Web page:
The chicken was still not moving and the dog had started pacing in circles now, throwing out exclamations of this and that in his excitement. The fox’s thoughts turned back to the chicken’s unmoving form in the dirt before him. What to do? He was unsure. Could he get rid of the evidence? He did know where some forgotten wells were. He could easily dump the chicken down a well. But that wouldn’t last for long because it was summer time and that meant visits from other children. With an increase in the number of children also meant an increase in the number of lost children in wells. It was only a matter of time until the chicken would be found. Yet why do anything at all? No matter where the chicken was hidden, whether it was discovered or not, the fox was sure to be the first to be blamed for the missing chicken and they’d come after him with their bugles and beagles. What annoyed him the most was that the beagles ran around yelling ‘hey foxy foxy foxy, we’re gonna give you a haircut’. The fox didn’t like those uptown beagles who lounged about in their country club estate, eating the best food and keeping warm, only to come out to the real country whenever a fox hunt was on. Nope. The fox thought and thought, what to do with the chicken.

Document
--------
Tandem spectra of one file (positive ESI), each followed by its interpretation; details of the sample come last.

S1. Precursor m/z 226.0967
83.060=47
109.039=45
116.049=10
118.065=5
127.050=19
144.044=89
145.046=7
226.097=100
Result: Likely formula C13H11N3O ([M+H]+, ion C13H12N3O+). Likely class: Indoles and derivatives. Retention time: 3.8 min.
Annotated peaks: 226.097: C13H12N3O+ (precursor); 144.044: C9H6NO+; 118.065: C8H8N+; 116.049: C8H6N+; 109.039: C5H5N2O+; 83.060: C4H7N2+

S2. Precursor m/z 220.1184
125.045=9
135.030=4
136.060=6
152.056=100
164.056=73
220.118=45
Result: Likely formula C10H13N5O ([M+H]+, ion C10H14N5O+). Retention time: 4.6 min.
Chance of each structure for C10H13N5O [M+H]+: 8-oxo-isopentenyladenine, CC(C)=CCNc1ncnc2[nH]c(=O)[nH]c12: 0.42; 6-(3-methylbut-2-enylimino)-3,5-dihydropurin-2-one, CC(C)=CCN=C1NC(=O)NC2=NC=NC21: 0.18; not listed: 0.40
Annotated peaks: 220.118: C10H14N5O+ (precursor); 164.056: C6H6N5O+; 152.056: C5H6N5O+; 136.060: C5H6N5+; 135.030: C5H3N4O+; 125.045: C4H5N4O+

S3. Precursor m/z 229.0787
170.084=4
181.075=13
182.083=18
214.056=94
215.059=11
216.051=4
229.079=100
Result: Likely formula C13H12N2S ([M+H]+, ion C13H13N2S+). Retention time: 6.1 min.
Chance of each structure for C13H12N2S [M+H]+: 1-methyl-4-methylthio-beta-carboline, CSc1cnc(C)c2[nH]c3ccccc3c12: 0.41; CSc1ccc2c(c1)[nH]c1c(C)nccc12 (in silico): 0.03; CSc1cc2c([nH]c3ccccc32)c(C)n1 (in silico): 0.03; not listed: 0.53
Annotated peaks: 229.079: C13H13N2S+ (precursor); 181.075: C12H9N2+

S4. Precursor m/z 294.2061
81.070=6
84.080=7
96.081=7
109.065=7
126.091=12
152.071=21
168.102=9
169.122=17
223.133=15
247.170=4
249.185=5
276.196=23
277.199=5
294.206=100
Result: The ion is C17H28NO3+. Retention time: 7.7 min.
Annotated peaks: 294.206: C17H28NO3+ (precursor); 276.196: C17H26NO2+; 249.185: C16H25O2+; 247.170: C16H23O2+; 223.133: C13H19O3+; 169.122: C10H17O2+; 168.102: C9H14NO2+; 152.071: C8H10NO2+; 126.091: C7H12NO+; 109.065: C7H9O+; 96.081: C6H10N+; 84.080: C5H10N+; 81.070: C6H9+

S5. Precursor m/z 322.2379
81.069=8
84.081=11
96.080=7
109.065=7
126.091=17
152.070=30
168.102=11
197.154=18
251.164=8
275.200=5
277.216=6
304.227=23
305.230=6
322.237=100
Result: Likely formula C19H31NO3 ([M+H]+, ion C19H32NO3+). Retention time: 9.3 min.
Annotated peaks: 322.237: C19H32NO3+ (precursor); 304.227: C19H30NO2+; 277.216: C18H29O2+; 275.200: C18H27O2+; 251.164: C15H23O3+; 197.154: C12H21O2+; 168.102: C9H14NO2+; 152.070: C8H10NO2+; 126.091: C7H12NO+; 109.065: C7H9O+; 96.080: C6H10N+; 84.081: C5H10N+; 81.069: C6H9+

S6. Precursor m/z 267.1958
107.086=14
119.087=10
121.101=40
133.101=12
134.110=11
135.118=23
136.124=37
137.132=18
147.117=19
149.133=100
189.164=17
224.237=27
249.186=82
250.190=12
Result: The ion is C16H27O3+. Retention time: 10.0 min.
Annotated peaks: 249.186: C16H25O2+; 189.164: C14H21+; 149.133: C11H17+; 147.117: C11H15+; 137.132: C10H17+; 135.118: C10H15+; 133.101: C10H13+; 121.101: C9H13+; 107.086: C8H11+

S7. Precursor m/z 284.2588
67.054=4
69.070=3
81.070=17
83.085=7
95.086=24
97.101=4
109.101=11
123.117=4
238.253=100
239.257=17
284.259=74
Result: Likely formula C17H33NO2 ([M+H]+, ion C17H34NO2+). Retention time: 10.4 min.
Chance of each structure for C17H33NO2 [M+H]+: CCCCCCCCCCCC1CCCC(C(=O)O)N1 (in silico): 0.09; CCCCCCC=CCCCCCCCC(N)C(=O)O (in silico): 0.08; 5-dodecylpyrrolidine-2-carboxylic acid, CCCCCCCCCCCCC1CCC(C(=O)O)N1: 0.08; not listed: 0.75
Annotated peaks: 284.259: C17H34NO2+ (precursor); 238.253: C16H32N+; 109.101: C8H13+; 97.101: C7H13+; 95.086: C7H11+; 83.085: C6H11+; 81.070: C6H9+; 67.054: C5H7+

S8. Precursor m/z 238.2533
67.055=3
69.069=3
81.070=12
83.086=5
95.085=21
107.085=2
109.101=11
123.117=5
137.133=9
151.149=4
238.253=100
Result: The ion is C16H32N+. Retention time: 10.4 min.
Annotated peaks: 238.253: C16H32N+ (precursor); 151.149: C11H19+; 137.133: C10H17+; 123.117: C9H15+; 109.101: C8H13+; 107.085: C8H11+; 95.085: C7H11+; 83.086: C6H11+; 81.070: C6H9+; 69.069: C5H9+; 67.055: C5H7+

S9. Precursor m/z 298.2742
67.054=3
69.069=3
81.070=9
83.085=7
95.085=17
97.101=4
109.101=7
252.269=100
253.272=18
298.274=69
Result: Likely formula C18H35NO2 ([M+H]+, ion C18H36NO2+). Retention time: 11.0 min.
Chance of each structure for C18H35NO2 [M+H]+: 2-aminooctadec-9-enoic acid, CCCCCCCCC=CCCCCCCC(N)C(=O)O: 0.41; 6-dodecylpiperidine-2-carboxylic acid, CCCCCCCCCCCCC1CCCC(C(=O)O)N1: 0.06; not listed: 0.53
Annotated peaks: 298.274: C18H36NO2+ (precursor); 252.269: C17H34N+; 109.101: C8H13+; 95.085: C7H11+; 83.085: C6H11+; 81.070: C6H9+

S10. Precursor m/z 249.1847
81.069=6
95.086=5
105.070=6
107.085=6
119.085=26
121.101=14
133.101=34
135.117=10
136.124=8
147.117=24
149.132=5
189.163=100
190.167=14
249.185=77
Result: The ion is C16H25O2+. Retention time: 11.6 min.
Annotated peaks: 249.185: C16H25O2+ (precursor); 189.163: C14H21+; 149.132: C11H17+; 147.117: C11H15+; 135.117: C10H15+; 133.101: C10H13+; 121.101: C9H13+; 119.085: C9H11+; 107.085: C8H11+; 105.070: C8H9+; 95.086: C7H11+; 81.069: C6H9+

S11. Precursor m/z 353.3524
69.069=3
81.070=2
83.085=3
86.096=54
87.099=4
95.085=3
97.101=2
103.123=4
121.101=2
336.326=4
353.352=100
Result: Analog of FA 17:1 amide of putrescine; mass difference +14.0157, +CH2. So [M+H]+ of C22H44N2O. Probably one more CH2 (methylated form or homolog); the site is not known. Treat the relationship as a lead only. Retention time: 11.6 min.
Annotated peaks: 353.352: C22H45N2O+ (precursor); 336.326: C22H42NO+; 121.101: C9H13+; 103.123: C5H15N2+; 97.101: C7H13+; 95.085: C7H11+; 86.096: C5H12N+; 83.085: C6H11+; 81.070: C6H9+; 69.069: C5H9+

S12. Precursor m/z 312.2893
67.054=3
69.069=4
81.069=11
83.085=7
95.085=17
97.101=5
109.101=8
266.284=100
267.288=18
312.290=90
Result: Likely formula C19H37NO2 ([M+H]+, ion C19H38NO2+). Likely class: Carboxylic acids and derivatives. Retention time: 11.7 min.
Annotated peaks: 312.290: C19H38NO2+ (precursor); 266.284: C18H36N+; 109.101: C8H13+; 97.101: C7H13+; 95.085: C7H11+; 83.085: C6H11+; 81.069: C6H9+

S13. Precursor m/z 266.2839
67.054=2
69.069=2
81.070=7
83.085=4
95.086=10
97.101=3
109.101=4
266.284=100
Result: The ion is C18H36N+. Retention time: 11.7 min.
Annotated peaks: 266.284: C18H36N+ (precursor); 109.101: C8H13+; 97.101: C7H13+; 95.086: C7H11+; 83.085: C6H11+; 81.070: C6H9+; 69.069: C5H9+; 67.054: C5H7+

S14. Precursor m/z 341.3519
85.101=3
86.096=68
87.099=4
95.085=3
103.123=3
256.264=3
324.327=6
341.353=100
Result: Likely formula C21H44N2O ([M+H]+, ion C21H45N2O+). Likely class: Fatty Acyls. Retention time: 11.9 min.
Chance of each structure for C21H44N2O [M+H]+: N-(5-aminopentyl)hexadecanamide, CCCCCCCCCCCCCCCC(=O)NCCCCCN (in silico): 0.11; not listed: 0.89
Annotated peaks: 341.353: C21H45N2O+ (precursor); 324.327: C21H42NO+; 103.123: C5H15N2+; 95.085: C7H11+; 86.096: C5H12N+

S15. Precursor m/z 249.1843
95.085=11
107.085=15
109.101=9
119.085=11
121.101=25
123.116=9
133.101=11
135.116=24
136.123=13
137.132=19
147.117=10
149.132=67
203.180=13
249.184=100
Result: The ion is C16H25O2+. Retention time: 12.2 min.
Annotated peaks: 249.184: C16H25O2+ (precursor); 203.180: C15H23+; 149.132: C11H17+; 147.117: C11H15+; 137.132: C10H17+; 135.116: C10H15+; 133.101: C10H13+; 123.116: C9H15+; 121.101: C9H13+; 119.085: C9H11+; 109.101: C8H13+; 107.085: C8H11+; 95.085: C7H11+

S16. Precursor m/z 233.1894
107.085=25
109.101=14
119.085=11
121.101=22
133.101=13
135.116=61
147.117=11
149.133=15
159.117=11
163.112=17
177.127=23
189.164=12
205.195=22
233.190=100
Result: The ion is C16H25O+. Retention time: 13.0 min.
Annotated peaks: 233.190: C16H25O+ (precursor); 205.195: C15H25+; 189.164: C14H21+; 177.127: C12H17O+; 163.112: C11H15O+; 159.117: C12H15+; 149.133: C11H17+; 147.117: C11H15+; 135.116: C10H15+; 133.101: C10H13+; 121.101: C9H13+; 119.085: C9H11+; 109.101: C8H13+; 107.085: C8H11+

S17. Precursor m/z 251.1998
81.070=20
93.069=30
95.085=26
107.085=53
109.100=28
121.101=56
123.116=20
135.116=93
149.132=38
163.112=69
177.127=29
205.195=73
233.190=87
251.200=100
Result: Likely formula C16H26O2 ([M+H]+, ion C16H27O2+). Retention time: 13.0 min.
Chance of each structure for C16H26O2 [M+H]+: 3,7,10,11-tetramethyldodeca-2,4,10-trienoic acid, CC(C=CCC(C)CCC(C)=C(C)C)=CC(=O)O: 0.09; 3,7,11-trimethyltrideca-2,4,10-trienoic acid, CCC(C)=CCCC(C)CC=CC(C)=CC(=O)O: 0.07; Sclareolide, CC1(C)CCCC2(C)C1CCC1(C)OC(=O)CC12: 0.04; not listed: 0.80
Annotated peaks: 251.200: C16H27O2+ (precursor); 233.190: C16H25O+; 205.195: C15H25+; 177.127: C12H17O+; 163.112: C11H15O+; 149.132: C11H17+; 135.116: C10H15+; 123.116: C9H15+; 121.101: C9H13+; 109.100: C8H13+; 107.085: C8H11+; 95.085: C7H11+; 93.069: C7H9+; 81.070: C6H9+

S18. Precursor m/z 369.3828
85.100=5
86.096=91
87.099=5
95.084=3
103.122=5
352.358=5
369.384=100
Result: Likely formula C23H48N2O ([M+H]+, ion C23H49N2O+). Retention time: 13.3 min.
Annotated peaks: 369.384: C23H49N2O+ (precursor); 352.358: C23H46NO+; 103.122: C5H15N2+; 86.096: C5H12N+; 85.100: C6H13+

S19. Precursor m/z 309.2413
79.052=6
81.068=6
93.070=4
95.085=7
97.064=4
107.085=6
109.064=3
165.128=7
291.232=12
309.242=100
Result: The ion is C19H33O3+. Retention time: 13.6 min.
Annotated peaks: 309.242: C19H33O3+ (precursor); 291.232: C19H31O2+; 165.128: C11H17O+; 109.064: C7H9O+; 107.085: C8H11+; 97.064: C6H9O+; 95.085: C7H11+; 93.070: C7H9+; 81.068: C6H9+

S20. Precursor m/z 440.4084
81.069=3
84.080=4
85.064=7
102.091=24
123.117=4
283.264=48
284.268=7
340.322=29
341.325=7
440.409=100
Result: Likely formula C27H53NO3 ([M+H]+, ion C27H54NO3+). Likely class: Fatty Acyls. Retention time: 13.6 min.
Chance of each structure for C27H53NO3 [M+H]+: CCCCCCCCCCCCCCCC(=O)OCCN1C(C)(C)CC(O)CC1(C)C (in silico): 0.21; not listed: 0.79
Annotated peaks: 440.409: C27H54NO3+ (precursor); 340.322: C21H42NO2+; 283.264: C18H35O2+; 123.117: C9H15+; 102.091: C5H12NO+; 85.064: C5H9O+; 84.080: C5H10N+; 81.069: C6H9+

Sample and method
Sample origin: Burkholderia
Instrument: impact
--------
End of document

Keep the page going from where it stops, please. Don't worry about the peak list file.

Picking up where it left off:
Just then a door shut behind the house. The farmer’s wife must be on her way to feed the chickens. The fox quickly wondered where the other chickens were at during all of this? No matter, for the farmer’s wife was walking toward the coop, her singing was growing louder and louder as she got nearer. The fox looked over at the dog and said ‘you are absolutely right! It is an injustice the conditions of the working dog!’ The dog, goaded by a the fox, erupted into a high frenzy. He moved around and stamped his paw and moved his arms in wild abandon, all while detailing the oppression of the working dog and the injustice of having to wear stupid holiday outfits. Already having a condition of excessive saliva, the dog’s excited state caused even more saliva to run and soon his entire mouth was a foamy mess and it dripped down his front onto his chest. It got everywhere. There were spit trails in the dirt and on the chicken. The fox, quietly slipping behind some farm equipment, gave another ‘power to the dogs!’ and disappeared. The dog was spurred on even further and started howling. Just then farmer’s wife came around the barn corner and stood facing the spectacle of the dog, covered in spit and with frothy mouth, howling and barking and standing over the unmoving body of the chicken.

The fox, however, was nowhere to be seen.